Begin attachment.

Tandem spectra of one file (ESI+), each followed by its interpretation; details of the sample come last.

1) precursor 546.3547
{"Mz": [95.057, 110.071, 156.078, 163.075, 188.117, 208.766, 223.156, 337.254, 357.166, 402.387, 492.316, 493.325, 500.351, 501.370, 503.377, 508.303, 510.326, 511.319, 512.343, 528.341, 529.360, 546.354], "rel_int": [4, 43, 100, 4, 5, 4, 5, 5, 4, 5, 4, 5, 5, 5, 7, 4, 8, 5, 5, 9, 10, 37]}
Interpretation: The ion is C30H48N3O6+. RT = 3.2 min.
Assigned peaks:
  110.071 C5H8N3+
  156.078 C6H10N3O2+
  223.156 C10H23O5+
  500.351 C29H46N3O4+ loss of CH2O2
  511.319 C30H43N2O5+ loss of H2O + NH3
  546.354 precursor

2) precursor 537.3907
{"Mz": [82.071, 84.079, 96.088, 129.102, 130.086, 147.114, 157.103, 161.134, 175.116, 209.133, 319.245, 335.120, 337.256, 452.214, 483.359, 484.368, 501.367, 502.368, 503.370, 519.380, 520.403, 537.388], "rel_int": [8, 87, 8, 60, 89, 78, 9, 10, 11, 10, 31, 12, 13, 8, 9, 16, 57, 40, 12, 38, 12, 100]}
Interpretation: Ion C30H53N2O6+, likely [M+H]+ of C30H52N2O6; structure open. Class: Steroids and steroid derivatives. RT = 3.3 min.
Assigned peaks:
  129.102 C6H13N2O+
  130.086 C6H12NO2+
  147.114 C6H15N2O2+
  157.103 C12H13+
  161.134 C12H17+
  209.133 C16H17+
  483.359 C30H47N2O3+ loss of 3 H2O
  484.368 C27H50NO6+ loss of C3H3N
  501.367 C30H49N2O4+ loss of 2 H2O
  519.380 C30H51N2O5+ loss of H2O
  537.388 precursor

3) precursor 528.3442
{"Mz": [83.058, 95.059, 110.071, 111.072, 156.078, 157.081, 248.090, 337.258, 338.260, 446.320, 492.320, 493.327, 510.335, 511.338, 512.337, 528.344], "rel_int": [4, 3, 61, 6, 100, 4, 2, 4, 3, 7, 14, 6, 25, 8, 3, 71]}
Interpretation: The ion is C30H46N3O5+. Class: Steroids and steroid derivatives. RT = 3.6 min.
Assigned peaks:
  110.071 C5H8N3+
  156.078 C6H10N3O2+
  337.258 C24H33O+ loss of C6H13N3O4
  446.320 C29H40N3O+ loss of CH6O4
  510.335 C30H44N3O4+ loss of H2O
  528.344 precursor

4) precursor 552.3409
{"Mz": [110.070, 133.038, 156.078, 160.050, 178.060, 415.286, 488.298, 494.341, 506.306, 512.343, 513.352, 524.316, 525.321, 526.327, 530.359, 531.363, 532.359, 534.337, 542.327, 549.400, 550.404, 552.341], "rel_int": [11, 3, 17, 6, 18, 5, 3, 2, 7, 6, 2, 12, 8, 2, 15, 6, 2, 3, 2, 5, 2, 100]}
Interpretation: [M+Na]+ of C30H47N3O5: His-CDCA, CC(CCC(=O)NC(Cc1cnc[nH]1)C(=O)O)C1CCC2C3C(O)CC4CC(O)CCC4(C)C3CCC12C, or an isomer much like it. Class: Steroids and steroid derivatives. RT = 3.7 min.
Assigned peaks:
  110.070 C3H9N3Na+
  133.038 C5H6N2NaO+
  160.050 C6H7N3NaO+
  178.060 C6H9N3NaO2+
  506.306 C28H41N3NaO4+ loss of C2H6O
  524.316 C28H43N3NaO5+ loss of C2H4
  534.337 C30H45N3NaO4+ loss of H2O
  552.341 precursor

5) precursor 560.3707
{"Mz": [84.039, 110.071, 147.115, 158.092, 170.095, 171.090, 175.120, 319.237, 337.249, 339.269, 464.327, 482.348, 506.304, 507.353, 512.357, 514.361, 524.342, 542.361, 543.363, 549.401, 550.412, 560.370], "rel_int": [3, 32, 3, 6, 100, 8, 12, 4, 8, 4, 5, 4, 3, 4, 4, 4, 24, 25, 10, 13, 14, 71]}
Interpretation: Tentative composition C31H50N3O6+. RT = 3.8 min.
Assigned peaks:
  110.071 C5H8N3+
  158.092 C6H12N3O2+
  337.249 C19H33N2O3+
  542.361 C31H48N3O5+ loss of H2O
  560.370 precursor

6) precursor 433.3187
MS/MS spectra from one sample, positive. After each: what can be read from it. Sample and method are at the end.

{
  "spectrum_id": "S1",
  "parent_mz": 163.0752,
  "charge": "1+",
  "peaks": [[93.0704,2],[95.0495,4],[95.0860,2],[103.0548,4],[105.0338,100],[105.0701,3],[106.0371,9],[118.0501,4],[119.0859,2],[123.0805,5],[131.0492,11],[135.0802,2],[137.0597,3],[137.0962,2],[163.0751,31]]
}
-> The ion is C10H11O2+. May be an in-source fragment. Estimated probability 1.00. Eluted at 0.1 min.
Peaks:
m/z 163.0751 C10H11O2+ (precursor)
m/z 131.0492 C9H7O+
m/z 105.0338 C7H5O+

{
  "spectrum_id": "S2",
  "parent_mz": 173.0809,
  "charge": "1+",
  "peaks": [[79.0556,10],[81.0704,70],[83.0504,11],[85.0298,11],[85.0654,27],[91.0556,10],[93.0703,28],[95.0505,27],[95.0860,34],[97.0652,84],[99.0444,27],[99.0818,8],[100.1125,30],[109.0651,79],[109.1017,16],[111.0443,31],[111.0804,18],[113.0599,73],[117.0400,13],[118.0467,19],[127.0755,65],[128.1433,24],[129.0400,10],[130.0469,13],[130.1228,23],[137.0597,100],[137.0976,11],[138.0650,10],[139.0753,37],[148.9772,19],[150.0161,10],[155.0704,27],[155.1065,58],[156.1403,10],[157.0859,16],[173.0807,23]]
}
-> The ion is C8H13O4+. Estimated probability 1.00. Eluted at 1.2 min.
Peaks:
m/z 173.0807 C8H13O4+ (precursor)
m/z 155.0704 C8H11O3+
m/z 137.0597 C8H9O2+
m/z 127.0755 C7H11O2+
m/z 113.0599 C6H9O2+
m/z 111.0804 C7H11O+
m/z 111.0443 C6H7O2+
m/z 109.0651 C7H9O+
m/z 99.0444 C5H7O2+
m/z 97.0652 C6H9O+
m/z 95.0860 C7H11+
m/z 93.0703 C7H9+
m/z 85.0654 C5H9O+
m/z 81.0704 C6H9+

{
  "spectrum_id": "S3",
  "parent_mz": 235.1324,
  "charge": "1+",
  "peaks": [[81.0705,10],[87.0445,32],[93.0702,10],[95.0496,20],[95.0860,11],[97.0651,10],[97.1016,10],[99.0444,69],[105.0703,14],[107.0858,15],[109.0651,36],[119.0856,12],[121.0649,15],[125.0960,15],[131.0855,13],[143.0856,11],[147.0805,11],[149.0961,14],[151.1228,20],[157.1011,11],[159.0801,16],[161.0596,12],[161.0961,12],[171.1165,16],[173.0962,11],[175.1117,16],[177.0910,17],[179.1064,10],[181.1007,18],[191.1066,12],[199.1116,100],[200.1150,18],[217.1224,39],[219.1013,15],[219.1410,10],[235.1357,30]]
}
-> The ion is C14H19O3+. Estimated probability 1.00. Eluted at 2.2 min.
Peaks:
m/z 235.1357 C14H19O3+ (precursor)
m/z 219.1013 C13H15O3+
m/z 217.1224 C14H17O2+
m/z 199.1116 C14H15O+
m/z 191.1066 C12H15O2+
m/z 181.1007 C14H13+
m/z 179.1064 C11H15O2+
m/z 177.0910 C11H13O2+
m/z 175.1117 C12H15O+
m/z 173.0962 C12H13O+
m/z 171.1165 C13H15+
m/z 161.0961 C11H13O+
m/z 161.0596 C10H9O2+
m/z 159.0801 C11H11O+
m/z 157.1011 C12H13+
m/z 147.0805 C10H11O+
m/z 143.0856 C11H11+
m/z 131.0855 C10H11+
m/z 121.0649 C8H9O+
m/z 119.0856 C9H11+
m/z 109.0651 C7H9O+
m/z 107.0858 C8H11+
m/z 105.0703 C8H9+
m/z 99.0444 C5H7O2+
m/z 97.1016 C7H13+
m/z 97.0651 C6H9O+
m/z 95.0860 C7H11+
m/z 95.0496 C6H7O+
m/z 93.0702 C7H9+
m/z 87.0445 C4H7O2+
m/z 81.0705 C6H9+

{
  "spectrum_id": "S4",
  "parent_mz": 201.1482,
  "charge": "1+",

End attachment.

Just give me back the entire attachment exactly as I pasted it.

Tandem spectra of one file (ESI+), each followed by its interpretation; details of the sample come last.

1) precursor 546.3547
{"Mz": [95.057, 110.071, 156.078, 163.075, 188.117, 208.766, 223.156, 337.254, 357.166, 402.387, 492.316, 493.325, 500.351, 501.370, 503.377, 508.303, 510.326, 511.319, 512.343, 528.341, 529.360, 546.354], "rel_int": [4, 43, 100, 4, 5, 4, 5, 5, 4, 5, 4, 5, 5, 5, 7, 4, 8, 5, 5, 9, 10, 37]}
Interpretation: The ion is C30H48N3O6+. RT = 3.2 min.
Assigned peaks:
  110.071 C5H8N3+
  156.078 C6H10N3O2+
  223.156 C10H23O5+
  500.351 C29H46N3O4+ loss of CH2O2
  511.319 C30H43N2O5+ loss of H2O + NH3
  546.354 precursor

2) precursor 537.3907
{"Mz": [82.071, 84.079, 96.088, 129.102, 130.086, 147.114, 157.103, 161.134, 175.116, 209.133, 319.245, 335.120, 337.256, 452.214, 483.359, 484.368, 501.367, 502.368, 503.370, 519.380, 520.403, 537.388], "rel_int": [8, 87, 8, 60, 89, 78, 9, 10, 11, 10, 31, 12, 13, 8, 9, 16, 57, 40, 12, 38, 12, 100]}
Interpretation: Ion C30H53N2O6+, likely [M+H]+ of C30H52N2O6; structure open. Class: Steroids and steroid derivatives. RT = 3.3 min.
Assigned peaks:
  129.102 C6H13N2O+
  130.086 C6H12NO2+
  147.114 C6H15N2O2+
  157.103 C12H13+
  161.134 C12H17+
  209.133 C16H17+
  483.359 C30H47N2O3+ loss of 3 H2O
  484.368 C27H50NO6+ loss of C3H3N
  501.367 C30H49N2O4+ loss of 2 H2O
  519.380 C30H51N2O5+ loss of H2O
  537.388 precursor

3) precursor 528.3442
{"Mz": [83.058, 95.059, 110.071, 111.072, 156.078, 157.081, 248.090, 337.258, 338.260, 446.320, 492.320, 493.327, 510.335, 511.338, 512.337, 528.344], "rel_int": [4, 3, 61, 6, 100, 4, 2, 4, 3, 7, 14, 6, 25, 8, 3, 71]}
Interpretation: The ion is C30H46N3O5+. Class: Steroids and steroid derivatives. RT = 3.6 min.
Assigned peaks:
  110.071 C5H8N3+
  156.078 C6H10N3O2+
  337.258 C24H33O+ loss of C6H13N3O4
  446.320 C29H40N3O+ loss of CH6O4
  510.335 C30H44N3O4+ loss of H2O
  528.344 precursor

4) precursor 552.3409
{"Mz": [110.070, 133.038, 156.078, 160.050, 178.060, 415.286, 488.298, 494.341, 506.306, 512.343, 513.352, 524.316, 525.321, 526.327, 530.359, 531.363, 532.359, 534.337, 542.327, 549.400, 550.404, 552.341], "rel_int": [11, 3, 17, 6, 18, 5, 3, 2, 7, 6, 2, 12, 8, 2, 15, 6, 2, 3, 2, 5, 2, 100]}
Interpretation: [M+Na]+ of C30H47N3O5: His-CDCA, CC(CCC(=O)NC(Cc1cnc[nH]1)C(=O)O)C1CCC2C3C(O)CC4CC(O)CCC4(C)C3CCC12C, or an isomer much like it. Class: Steroids and steroid derivatives. RT = 3.7 min.
Assigned peaks:
  110.070 C3H9N3Na+
  133.038 C5H6N2NaO+
  160.050 C6H7N3NaO+
  178.060 C6H9N3NaO2+
  506.306 C28H41N3NaO4+ loss of C2H6O
  524.316 C28H43N3NaO5+ loss of C2H4
  534.337 C30H45N3NaO4+ loss of H2O
  552.341 precursor

5) precursor 560.3707
{"Mz": [84.039, 110.071, 147.115, 158.092, 170.095, 171.090, 175.120, 319.237, 337.249, 339.269, 464.327, 482.348, 506.304, 507.353, 512.357, 514.361, 524.342, 542.361, 543.363, 549.401, 550.412, 560.370], "rel_int": [3, 32, 3, 6, 100, 8, 12, 4, 8, 4, 5, 4, 3, 4, 4, 4, 24, 25, 10, 13, 14, 71]}
Interpretation: Tentative composition C31H50N3O6+. RT = 3.8 min.
Assigned peaks:
  110.071 C5H8N3+
  158.092 C6H12N3O2+
  337.249 C19H33N2O3+
  542.361 C31H48N3O5+ loss of H2O
  560.370 precursor

6) precursor 433.3187
MS/MS spectra from one sample, positive. After each: what can be read from it. Sample and method are at the end.

{
  "spectrum_id": "S1",
  "parent_mz": 163.0752,
  "charge": "1+",
  "peaks": [[93.0704,2],[95.0495,4],[95.0860,2],[103.0548,4],[105.0338,100],[105.0701,3],[106.0371,9],[118.0501,4],[119.0859,2],[123.0805,5],[131.0492,11],[135.0802,2],[137.0597,3],[137.0962,2],[163.0751,31]]
}
-> The ion is C10H11O2+. May be an in-source fragment. Estimated probability 1.00. Eluted at 0.1 min.
Peaks:
m/z 163.0751 C10H11O2+ (precursor)
m/z 131.0492 C9H7O+
m/z 105.0338 C7H5O+

{
  "spectrum_id": "S2",
  "parent_mz": 173.0809,
  "charge": "1+",
  "peaks": [[79.0556,10],[81.0704,70],[83.0504,11],[85.0298,11],[85.0654,27],[91.0556,10],[93.0703,28],[95.0505,27],[95.0860,34],[97.0652,84],[99.0444,27],[99.0818,8],[100.1125,30],[109.0651,79],[109.1017,16],[111.0443,31],[111.0804,18],[113.0599,73],[117.0400,13],[118.0467,19],[127.0755,65],[128.1433,24],[129.0400,10],[130.0469,13],[130.1228,23],[137.0597,100],[137.0976,11],[138.0650,10],[139.0753,37],[148.9772,19],[150.0161,10],[155.0704,27],[155.1065,58],[156.1403,10],[157.0859,16],[173.0807,23]]
}
-> The ion is C8H13O4+. Estimated probability 1.00. Eluted at 1.2 min.
Peaks:
m/z 173.0807 C8H13O4+ (precursor)
m/z 155.0704 C8H11O3+
m/z 137.0597 C8H9O2+
m/z 127.0755 C7H11O2+
m/z 113.0599 C6H9O2+
m/z 111.0804 C7H11O+
m/z 111.0443 C6H7O2+
m/z 109.0651 C7H9O+
m/z 99.0444 C5H7O2+
m/z 97.0652 C6H9O+
m/z 95.0860 C7H11+
m/z 93.0703 C7H9+
m/z 85.0654 C5H9O+
m/z 81.0704 C6H9+

{
  "spectrum_id": "S3",
  "parent_mz": 235.1324,
  "charge": "1+",
  "peaks": [[81.0705,10],[87.0445,32],[93.0702,10],[95.0496,20],[95.0860,11],[97.0651,10],[97.1016,10],[99.0444,69],[105.0703,14],[107.0858,15],[109.0651,36],[119.0856,12],[121.0649,15],[125.0960,15],[131.0855,13],[143.0856,11],[147.0805,11],[149.0961,14],[151.1228,20],[157.1011,11],[159.0801,16],[161.0596,12],[161.0961,12],[171.1165,16],[173.0962,11],[175.1117,16],[177.0910,17],[179.1064,10],[181.1007,18],[191.1066,12],[199.1116,100],[200.1150,18],[217.1224,39],[219.1013,15],[219.1410,10],[235.1357,30]]
}
-> The ion is C14H19O3+. Estimated probability 1.00. Eluted at 2.2 min.
Peaks:
m/z 235.1357 C14H19O3+ (precursor)
m/z 219.1013 C13H15O3+
m/z 217.1224 C14H17O2+
m/z 199.1116 C14H15O+
m/z 191.1066 C12H15O2+
m/z 181.1007 C14H13+
m/z 179.1064 C11H15O2+
m/z 177.0910 C11H13O2+
m/z 175.1117 C12H15O+
m/z 173.0962 C12H13O+
m/z 171.1165 C13H15+
m/z 161.0961 C11H13O+
m/z 161.0596 C10H9O2+
m/z 159.0801 C11H11O+
m/z 157.1011 C12H13+
m/z 147.0805 C10H11O+
m/z 143.0856 C11H11+
m/z 131.0855 C10H11+
m/z 121.0649 C8H9O+
m/z 119.0856 C9H11+
m/z 109.0651 C7H9O+
m/z 107.0858 C8H11+
m/z 105.0703 C8H9+
m/z 99.0444 C5H7O2+
m/z 97.1016 C7H13+
m/z 97.0651 C6H9O+
m/z 95.0860 C7H11+
m/z 95.0496 C6H7O+
m/z 93.0702 C7H9+
m/z 87.0445 C4H7O2+
m/z 81.0705 C6H9+

{
  "spectrum_id": "S4",
  "parent_mz": 201.1482,
  "charge": "1+",